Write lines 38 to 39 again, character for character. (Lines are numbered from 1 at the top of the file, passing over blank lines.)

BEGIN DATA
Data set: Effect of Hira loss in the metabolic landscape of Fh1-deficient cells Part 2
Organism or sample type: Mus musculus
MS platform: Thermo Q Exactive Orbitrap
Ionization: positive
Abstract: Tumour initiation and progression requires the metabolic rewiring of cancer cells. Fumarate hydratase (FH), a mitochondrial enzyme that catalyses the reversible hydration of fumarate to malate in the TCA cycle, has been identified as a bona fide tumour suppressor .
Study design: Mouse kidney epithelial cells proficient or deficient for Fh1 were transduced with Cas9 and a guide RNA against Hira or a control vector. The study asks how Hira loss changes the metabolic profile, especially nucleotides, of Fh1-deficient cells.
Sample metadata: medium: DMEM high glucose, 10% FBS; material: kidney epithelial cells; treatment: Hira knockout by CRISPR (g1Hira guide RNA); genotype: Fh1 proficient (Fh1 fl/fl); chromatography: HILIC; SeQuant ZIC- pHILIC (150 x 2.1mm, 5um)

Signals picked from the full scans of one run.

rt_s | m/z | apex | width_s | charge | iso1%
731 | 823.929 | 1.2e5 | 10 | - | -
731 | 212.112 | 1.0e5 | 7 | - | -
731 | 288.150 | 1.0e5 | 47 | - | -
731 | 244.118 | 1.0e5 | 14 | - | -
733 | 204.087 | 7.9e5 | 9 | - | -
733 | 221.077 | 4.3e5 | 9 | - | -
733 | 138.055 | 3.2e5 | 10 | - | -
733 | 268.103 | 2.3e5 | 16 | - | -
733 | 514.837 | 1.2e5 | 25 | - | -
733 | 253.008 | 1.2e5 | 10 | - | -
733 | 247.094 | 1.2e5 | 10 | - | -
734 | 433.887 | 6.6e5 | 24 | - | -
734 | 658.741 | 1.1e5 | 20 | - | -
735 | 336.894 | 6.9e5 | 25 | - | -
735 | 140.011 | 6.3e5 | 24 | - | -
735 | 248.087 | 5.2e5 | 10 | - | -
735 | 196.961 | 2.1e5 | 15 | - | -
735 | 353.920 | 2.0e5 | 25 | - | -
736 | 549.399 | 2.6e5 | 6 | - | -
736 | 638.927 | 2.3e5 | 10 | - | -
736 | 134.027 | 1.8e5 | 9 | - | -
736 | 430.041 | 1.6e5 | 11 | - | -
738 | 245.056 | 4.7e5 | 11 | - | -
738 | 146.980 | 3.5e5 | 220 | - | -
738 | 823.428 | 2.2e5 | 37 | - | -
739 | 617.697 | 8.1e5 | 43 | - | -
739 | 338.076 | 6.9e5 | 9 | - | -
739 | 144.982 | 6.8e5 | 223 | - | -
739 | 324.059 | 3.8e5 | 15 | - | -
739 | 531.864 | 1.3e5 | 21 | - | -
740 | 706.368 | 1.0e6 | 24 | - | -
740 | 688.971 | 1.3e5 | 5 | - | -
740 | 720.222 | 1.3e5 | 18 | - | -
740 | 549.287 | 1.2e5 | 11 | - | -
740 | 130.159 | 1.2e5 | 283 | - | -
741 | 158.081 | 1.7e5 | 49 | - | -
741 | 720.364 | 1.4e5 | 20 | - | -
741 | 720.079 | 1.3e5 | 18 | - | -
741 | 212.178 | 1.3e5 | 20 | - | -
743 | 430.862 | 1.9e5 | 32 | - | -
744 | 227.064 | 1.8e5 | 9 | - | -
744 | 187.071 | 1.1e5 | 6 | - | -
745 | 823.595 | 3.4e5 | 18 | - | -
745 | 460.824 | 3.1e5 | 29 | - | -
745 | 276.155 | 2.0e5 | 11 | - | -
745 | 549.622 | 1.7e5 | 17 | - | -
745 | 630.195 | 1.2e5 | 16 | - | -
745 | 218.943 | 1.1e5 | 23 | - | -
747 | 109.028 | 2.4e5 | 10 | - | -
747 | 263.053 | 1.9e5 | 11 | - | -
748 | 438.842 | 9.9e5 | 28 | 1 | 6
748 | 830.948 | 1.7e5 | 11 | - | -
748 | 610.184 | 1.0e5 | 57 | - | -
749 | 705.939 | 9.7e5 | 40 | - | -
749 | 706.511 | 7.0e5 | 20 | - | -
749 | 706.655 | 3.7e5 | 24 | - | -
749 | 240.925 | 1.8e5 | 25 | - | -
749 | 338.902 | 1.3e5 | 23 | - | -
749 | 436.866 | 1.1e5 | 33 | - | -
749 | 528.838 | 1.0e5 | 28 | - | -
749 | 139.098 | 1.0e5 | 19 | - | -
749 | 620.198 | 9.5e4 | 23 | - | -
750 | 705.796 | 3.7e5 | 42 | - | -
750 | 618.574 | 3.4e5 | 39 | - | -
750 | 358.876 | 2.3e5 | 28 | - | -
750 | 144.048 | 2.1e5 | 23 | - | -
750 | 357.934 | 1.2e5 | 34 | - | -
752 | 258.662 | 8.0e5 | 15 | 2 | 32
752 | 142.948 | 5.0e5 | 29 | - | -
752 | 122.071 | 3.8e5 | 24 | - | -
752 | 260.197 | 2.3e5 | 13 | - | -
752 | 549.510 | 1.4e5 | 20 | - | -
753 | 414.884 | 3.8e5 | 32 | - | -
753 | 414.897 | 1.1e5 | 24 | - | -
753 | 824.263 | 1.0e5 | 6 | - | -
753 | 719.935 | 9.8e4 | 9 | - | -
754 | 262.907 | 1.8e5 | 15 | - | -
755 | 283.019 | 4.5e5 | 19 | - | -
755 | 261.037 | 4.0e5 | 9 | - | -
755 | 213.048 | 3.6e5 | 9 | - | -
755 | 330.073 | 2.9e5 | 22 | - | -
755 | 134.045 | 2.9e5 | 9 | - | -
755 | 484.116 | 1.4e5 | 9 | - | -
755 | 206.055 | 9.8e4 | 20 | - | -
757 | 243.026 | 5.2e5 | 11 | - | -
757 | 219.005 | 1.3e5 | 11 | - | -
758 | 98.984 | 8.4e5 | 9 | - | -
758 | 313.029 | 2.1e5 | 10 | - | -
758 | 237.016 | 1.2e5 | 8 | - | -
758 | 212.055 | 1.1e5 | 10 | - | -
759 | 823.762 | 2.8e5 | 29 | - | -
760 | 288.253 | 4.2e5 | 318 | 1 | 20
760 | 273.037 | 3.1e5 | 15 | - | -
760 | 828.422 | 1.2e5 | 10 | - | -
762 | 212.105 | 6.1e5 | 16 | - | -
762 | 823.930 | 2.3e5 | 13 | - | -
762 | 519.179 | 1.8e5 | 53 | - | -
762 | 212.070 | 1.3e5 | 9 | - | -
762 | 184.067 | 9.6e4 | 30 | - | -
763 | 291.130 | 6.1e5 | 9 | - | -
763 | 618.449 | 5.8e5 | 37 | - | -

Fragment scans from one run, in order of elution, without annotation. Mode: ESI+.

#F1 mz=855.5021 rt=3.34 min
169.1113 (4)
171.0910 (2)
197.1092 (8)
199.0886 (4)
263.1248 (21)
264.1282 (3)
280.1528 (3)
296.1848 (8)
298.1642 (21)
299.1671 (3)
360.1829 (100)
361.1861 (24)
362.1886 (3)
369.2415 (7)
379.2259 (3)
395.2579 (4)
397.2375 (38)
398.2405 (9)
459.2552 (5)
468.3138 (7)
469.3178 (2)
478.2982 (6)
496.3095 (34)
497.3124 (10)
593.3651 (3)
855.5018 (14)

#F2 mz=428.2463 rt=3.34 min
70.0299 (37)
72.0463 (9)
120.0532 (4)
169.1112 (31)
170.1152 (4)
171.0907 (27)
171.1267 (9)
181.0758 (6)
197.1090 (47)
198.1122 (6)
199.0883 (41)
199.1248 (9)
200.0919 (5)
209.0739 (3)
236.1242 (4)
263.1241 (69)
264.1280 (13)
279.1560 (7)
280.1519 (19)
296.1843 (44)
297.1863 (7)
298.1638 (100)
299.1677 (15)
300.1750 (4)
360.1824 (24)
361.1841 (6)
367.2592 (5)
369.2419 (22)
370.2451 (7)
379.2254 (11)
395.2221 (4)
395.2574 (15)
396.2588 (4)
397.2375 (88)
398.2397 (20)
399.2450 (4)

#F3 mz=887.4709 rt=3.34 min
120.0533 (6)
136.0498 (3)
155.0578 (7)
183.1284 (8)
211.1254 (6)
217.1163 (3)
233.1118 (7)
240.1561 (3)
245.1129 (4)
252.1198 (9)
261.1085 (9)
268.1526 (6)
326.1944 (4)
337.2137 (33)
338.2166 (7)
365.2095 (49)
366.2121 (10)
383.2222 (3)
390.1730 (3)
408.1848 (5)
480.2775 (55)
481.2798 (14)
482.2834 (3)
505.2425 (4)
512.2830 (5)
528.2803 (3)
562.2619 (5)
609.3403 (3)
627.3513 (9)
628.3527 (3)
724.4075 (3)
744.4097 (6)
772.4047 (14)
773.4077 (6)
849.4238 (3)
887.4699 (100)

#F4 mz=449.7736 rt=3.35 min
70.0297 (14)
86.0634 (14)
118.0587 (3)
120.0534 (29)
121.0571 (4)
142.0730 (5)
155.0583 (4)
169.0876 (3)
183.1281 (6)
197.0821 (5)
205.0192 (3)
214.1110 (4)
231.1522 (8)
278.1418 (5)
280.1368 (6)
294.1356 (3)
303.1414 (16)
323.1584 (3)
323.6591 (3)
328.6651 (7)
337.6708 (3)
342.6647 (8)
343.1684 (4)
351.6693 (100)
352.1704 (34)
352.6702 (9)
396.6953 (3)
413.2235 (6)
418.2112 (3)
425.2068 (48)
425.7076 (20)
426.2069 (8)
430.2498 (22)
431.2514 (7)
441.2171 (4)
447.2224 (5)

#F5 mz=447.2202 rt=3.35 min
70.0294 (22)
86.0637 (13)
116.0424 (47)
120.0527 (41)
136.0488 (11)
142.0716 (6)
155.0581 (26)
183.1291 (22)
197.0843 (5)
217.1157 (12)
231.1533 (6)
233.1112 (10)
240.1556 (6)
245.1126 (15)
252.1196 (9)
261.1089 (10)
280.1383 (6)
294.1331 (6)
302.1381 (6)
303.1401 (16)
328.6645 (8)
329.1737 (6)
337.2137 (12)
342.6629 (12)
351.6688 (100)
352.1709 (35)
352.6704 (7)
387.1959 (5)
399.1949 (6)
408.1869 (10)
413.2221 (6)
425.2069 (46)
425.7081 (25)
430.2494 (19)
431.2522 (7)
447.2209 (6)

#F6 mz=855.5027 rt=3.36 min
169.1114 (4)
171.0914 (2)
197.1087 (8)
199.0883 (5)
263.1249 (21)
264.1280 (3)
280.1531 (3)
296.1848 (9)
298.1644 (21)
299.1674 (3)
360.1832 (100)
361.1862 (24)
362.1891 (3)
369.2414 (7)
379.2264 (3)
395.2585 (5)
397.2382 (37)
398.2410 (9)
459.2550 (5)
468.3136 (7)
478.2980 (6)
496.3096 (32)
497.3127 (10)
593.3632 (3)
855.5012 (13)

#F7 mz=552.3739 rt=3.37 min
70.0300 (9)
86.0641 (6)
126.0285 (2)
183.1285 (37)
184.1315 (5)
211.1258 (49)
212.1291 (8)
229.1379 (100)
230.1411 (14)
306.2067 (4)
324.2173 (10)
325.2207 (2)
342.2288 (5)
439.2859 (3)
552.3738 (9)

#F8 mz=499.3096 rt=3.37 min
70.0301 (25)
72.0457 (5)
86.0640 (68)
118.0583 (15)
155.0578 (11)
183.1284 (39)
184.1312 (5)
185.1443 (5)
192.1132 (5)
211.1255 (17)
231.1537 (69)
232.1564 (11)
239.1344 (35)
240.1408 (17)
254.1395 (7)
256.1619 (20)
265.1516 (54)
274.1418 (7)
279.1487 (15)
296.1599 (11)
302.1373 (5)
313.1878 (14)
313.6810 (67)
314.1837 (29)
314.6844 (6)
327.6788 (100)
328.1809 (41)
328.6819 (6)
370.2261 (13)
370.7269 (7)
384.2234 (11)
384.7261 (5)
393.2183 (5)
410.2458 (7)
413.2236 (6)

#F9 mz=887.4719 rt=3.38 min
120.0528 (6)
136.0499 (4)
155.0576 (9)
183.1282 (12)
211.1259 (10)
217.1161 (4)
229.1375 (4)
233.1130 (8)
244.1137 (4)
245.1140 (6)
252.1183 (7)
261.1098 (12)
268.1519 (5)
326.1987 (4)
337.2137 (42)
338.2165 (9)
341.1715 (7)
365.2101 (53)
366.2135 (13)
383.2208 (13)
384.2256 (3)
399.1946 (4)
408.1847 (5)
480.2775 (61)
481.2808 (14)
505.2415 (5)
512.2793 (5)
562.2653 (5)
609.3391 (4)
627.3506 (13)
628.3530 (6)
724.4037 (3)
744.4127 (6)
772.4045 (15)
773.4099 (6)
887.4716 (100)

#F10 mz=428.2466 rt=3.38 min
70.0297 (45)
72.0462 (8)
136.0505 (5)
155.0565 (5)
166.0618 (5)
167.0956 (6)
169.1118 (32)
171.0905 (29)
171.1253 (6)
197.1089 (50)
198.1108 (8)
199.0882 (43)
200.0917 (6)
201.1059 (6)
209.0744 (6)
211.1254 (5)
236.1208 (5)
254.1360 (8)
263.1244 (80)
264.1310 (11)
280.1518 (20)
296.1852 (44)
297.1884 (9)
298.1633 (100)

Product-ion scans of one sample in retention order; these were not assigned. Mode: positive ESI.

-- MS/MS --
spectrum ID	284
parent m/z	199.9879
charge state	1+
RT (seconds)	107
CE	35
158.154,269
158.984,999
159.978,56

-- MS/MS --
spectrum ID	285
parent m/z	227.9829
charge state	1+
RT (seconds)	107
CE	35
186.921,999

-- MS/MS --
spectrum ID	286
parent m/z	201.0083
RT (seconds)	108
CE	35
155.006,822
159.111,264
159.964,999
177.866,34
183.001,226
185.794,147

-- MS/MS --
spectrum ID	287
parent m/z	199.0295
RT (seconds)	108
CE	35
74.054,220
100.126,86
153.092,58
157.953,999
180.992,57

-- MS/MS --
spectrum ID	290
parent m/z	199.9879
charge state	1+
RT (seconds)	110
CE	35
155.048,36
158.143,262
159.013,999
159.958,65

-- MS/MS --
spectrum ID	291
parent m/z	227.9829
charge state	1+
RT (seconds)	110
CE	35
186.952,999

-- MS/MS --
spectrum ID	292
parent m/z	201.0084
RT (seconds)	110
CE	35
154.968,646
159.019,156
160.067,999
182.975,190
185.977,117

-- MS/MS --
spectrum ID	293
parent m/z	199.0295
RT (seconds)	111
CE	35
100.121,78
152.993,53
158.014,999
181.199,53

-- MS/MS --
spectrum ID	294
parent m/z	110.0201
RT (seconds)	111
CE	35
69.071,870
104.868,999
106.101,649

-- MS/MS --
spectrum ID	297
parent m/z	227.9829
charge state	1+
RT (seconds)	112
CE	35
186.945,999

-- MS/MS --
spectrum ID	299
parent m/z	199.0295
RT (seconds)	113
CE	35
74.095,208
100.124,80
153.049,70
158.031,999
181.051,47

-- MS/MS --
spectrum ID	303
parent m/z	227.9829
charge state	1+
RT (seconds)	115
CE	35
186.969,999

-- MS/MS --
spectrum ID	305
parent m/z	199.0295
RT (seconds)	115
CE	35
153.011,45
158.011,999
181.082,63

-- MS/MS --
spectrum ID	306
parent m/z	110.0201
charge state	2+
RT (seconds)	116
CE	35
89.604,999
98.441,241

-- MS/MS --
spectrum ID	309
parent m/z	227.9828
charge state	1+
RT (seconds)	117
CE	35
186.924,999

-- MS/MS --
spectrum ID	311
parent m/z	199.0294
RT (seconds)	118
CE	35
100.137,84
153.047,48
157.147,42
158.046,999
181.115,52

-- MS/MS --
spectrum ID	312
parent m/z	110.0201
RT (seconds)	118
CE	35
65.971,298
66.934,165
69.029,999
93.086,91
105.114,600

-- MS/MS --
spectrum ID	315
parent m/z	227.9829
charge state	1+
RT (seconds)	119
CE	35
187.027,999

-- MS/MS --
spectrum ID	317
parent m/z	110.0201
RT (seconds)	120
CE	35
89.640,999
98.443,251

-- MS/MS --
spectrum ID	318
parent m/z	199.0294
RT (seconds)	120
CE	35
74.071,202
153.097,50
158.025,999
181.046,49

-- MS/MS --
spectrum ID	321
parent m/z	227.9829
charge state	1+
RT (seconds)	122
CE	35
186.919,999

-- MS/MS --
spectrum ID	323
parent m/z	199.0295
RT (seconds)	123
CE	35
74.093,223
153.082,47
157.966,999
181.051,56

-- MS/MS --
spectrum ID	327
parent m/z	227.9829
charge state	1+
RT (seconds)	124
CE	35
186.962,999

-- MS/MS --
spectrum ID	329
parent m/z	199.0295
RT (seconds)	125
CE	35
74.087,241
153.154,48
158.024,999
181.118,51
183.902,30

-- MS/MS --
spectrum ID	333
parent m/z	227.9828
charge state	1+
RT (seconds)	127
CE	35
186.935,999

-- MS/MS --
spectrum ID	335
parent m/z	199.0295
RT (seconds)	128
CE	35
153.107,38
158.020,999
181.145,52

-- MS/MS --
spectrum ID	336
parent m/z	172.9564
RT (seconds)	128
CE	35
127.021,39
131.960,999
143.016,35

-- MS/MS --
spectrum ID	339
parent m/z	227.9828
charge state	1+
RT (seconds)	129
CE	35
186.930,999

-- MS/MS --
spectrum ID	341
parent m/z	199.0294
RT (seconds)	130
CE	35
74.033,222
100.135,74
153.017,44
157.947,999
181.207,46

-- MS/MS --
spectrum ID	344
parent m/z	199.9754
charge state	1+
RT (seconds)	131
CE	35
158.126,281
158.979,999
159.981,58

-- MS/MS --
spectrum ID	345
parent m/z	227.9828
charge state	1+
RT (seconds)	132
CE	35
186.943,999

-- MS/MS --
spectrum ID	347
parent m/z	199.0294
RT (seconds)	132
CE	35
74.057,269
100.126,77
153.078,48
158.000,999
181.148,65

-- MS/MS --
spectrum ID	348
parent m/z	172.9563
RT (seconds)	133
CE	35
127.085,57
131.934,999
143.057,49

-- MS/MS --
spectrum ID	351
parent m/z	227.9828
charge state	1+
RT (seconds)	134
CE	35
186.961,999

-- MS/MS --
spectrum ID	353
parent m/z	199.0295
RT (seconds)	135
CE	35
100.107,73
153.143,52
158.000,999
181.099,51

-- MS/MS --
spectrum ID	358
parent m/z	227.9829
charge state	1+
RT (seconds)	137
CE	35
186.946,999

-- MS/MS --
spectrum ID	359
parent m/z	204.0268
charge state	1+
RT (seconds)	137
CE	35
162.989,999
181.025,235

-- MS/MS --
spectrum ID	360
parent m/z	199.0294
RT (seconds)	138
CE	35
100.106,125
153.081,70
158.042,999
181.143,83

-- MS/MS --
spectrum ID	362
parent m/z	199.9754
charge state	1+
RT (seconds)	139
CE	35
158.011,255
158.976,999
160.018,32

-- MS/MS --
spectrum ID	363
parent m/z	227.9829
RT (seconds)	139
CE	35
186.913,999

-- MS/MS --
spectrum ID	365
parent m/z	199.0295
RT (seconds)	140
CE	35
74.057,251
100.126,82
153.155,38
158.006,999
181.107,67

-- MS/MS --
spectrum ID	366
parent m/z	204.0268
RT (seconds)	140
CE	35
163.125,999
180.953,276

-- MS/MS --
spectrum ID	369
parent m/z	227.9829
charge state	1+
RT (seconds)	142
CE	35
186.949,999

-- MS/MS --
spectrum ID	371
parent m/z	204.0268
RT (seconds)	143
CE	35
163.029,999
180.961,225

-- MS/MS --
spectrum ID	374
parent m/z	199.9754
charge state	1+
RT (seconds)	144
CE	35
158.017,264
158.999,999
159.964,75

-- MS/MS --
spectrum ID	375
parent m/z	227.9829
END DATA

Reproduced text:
739 | 324.059 | 3.8e5 | 15 | - | -
739 | 531.864 | 1.3e5 | 21 | - | -